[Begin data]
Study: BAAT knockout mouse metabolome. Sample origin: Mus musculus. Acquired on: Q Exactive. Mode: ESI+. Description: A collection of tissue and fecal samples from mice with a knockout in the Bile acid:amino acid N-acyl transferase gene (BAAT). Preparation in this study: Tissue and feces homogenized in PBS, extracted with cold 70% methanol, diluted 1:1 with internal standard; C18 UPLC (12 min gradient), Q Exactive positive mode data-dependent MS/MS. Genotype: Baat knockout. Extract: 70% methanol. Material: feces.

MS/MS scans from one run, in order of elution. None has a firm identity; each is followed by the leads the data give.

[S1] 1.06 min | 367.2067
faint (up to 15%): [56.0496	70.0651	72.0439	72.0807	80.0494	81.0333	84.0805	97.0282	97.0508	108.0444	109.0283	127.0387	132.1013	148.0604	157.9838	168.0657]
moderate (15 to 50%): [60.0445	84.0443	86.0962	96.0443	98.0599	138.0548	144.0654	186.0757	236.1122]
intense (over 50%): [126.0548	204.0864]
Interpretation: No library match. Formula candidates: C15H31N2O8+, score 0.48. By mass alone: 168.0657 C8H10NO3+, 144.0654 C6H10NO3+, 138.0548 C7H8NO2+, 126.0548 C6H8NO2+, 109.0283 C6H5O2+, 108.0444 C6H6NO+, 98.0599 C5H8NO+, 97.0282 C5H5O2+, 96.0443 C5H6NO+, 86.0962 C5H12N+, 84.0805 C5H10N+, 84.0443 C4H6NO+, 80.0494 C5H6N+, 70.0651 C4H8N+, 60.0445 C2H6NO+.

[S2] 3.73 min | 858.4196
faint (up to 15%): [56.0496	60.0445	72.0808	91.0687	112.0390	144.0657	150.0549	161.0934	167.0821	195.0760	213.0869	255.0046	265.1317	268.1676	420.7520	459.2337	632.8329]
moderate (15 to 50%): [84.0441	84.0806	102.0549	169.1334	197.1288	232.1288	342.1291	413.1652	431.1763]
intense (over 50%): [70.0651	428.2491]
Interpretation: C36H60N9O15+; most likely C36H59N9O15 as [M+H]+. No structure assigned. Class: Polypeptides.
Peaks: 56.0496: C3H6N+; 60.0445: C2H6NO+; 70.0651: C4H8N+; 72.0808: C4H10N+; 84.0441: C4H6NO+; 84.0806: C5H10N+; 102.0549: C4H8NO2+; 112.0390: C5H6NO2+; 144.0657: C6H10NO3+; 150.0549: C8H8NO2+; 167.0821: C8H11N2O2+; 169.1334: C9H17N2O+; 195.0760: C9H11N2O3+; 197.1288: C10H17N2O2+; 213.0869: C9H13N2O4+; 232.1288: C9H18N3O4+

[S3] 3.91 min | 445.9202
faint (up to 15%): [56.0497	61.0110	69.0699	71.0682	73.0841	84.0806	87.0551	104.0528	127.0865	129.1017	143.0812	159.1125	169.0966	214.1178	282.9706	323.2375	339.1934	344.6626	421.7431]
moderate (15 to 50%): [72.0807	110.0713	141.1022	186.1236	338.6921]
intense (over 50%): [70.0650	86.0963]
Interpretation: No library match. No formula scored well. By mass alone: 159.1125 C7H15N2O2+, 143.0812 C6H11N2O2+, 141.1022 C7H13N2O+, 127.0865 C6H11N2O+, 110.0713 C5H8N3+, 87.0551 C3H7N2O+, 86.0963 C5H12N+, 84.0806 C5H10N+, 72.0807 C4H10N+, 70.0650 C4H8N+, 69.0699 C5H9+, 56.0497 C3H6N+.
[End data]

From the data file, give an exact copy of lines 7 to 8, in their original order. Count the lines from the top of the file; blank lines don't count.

Interpretation: No library match. Formula candidates: C15H31N2O8+, score 0.48. By mass alone: 168.0657 C8H10NO3+, 144.0654 C6H10NO3+, 138.0548 C7H8NO2+, 126.0548 C6H8NO2+, 109.0283 C6H5O2+, 108.0444 C6H6NO+, 98.0599 C5H8NO+, 97.0282 C5H5O2+, 96.0443 C5H6NO+, 86.0962 C5H12N+, 84.0805 C5H10N+, 84.0443 C4H6NO+, 80.0494 C5H6N+, 70.0651 C4H8N+, 60.0445 C2H6NO+.

[S2] 3.73 min | 858.4196